When the door banged open and shut again, and I heard decidedly adult footsteps trudging through the snow, I was so relieved!  But my relief was short lived, as instead of immediately pulling me from my snowy snare, as ought to have happened, my dad began plying me with redundant questions, presumably for the benefit of his future film audience.

I’m sure there were visions of Bob Saget, ten thousand dollars, and America’s Funniest Home Videos playing in his head.

“What are you doing, Jenae?”  “How did you get stuck?” 

Well, my hands and arms were beginning to tingle, and I was in no mood to pander to such blatant disrespect.  I could hear the mirth in my dad’s voice, which only made me more indignant.  “Get me out!  Now!!”

At this point, Brady made a decision.  Apparently, Dad was not going to help me out, and it was up to him.  As the video footage later revealed, he purposefully ascended the snow fort, wrapped both his arms around my knees, and puuuuulled!   Unfortunately this mighty yet misguided effort caused my knees to attempt to bend in a way they definitely did not want to bend, and as he pulled, I gave a roar of pain.


And my dad kept that film a-rolling.

Thankfully this malarkey did not continue for much longer.  As Brady stopped trying to help, and I twisted and turned and wriggled and squirmed, finally, miraculously, I found an angle at which I could kind of mash my head and shoulders into the wall of the fort, and shimmy and squeeze the rest of my body down.  Sweet mercy, I was free!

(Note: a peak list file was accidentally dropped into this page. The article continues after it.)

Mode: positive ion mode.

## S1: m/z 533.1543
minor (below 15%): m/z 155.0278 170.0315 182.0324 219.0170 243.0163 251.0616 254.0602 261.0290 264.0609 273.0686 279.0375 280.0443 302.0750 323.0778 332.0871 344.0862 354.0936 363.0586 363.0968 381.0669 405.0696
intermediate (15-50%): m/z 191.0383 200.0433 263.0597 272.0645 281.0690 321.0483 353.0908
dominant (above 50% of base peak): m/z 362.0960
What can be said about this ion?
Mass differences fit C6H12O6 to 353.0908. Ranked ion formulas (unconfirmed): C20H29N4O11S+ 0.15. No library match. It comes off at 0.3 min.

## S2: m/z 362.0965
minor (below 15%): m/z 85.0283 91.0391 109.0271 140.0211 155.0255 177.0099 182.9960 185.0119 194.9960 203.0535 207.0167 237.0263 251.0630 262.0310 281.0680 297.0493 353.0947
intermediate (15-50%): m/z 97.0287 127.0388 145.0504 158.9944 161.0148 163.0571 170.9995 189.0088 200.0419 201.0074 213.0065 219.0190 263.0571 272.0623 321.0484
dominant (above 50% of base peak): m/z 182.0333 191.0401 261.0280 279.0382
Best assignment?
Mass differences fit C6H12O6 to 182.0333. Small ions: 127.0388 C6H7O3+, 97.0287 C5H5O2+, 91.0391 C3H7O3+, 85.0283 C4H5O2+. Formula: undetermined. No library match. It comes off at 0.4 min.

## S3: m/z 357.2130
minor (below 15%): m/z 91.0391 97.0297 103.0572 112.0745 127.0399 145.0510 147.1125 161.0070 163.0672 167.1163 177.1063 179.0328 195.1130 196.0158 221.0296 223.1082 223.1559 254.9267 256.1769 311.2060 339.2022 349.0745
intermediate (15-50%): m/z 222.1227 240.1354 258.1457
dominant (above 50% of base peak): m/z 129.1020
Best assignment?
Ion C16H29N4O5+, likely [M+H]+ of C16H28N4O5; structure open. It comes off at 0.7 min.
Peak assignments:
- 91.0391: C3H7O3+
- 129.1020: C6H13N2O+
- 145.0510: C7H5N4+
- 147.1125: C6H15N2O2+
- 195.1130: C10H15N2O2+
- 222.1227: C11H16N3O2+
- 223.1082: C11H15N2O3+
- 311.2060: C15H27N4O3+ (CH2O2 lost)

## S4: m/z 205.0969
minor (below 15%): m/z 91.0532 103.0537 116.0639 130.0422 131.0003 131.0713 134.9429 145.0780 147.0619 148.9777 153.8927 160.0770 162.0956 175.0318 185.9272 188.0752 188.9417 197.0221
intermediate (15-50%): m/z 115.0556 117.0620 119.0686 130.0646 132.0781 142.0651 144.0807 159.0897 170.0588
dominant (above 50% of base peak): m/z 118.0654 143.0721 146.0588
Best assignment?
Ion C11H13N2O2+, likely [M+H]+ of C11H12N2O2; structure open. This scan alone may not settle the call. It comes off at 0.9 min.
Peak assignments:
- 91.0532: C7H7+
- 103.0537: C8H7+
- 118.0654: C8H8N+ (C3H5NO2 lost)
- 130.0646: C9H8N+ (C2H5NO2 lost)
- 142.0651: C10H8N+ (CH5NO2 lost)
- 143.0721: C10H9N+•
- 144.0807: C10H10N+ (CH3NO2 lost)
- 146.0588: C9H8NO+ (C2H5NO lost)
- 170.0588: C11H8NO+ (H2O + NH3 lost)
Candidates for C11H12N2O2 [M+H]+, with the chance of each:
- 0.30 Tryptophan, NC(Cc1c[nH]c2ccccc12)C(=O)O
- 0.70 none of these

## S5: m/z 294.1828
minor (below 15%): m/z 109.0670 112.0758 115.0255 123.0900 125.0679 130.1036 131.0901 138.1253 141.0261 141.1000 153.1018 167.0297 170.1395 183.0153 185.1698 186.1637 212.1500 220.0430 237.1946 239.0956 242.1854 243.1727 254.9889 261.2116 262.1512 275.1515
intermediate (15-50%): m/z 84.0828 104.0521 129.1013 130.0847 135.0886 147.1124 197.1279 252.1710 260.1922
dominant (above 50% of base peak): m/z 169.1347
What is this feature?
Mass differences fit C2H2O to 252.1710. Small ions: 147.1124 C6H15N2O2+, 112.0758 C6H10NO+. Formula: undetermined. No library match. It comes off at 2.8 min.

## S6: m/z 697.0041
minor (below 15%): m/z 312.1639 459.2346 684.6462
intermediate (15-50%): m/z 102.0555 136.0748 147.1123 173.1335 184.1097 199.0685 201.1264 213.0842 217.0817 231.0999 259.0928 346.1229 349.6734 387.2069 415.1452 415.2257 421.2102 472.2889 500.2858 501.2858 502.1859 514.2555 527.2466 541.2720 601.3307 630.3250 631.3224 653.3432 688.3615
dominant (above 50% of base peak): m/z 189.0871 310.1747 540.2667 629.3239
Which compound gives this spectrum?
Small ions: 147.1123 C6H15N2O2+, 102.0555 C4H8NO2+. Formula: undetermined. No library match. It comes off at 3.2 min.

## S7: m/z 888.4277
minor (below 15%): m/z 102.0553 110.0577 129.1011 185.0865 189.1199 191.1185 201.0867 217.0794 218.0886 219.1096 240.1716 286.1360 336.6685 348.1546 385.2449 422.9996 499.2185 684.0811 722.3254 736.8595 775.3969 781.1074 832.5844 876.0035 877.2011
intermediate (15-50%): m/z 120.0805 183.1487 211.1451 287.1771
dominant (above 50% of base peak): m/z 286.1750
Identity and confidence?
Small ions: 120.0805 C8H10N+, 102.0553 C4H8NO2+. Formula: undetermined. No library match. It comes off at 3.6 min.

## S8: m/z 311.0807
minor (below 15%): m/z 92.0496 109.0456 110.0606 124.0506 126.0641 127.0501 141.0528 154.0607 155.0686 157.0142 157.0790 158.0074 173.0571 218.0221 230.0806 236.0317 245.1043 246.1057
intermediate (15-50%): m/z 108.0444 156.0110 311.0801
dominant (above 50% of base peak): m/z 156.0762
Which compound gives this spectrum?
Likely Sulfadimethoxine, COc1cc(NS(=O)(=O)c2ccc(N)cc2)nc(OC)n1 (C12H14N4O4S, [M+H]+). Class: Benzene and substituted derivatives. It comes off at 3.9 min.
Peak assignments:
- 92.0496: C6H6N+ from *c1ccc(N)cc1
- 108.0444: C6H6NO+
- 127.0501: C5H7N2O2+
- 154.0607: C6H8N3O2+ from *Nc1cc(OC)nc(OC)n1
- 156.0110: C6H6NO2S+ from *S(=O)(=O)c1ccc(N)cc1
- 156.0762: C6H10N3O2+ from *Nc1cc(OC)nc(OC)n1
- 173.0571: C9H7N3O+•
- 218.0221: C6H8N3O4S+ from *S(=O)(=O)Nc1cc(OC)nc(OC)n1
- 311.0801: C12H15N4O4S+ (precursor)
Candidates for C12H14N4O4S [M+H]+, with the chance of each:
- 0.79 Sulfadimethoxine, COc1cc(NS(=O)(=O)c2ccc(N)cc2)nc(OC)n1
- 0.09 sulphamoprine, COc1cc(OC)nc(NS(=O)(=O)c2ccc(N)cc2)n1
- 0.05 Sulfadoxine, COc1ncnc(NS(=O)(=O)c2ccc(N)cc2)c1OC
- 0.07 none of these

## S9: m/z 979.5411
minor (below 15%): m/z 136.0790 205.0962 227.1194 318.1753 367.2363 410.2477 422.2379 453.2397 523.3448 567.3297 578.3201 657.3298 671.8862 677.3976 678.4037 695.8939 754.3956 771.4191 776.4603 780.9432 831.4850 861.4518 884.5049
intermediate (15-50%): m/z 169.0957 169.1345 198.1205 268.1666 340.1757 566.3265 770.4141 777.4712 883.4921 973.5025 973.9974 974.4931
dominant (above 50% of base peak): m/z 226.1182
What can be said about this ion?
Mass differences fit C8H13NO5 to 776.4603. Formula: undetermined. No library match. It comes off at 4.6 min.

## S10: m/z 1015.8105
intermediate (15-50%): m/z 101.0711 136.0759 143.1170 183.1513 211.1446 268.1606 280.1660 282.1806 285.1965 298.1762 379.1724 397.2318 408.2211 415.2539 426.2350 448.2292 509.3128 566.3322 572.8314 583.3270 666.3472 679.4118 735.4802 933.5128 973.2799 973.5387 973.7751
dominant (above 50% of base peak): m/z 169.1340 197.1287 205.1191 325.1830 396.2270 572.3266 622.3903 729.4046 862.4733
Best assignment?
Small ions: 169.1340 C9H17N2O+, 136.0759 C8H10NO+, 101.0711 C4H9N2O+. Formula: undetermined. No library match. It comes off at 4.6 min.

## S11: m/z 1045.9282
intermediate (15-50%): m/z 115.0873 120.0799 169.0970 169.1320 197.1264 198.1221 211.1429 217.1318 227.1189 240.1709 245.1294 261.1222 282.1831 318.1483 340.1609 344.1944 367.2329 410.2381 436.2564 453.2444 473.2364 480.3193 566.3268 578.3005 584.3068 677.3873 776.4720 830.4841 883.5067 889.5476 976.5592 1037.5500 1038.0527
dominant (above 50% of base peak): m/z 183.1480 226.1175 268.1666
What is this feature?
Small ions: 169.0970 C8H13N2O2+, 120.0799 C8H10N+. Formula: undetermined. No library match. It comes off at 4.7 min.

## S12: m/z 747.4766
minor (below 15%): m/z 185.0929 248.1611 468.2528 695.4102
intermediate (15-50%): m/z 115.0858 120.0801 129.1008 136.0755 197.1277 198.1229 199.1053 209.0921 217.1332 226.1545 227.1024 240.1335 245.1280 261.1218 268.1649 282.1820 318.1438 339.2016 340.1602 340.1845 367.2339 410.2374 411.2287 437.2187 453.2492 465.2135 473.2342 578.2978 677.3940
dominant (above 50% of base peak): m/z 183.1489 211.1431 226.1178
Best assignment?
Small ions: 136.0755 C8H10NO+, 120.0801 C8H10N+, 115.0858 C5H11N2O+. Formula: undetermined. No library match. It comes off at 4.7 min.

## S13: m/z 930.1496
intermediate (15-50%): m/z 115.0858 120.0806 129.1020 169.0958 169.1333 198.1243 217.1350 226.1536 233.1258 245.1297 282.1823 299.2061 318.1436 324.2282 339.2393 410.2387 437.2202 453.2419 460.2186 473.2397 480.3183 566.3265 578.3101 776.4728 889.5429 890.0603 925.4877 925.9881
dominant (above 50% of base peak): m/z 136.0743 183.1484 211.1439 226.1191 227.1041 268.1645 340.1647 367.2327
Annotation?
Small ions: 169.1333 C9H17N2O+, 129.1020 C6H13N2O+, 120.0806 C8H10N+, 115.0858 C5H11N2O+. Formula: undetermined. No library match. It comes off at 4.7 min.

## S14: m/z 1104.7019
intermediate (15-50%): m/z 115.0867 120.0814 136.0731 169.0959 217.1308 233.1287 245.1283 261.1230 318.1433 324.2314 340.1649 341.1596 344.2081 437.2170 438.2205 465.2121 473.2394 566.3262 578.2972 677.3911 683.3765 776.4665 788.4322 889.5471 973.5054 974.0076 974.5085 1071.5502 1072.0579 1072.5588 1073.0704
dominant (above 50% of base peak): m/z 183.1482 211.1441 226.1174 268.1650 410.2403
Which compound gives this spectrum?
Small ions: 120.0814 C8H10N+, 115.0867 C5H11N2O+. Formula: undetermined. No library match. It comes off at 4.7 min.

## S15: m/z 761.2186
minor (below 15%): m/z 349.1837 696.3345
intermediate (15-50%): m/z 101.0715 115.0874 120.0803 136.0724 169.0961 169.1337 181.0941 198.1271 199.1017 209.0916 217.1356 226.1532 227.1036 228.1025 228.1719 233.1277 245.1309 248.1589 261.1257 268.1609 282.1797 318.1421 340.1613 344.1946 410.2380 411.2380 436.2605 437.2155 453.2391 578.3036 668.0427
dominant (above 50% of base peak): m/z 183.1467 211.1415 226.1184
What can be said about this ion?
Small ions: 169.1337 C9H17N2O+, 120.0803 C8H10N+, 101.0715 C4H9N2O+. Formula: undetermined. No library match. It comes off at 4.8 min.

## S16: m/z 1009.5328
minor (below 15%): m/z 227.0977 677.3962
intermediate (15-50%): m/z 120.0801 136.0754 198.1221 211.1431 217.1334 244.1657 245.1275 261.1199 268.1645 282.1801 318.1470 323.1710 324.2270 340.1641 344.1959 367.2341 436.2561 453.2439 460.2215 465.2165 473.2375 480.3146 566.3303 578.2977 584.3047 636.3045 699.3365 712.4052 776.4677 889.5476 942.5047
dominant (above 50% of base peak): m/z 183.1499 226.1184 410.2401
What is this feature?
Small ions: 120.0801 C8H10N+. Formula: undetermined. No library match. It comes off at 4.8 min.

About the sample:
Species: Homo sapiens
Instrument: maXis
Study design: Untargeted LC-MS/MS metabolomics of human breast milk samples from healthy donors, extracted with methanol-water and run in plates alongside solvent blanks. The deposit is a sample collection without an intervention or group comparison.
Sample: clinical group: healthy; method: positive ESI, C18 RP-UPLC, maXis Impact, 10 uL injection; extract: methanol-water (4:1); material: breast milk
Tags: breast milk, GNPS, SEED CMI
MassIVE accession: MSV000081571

I tumbled out the front door of the snow fort, brushed myself off and stretched my newly liberated limbs, realizing that my days of diving down the manhole were over, at least for that winter.

Now, you may be wondering, Jenae, the title of this story is The Day We Got Stuck In The Snow – it sounds like you were the only one who was stuck!  

Well, not two minutes after I had extricated myself from the snow fort (camera still rolling, by the way), Dad and I heard Brady give a loud, panicked cry – apparently, after witnessing my struggle, he wanted to see if he was still capable of descending through the manhole head first.  

It was at this point Dad decided to drop the camera and lend a hand.

The day ended happily, though.  After Dad swiftly freed a tear-stained Brady from the fort (Of course!  Why hadn’t I played the sympathy card?), we played for the rest of the afternoon in the snow.

It was a day not long after, when patches of grass were appearing here and there and a steady stream of geese were winging their way V-shapedly back North, I climbed atop the old fort one more time.  My weight proved to be too much for its old bones to handle, and I suddenly found myself inside the fort with nothing but the wide blue sky above me.  

That was the end of our once-proud fort, king of all snow forts.

And that is the story of the day we got stuck in the snow.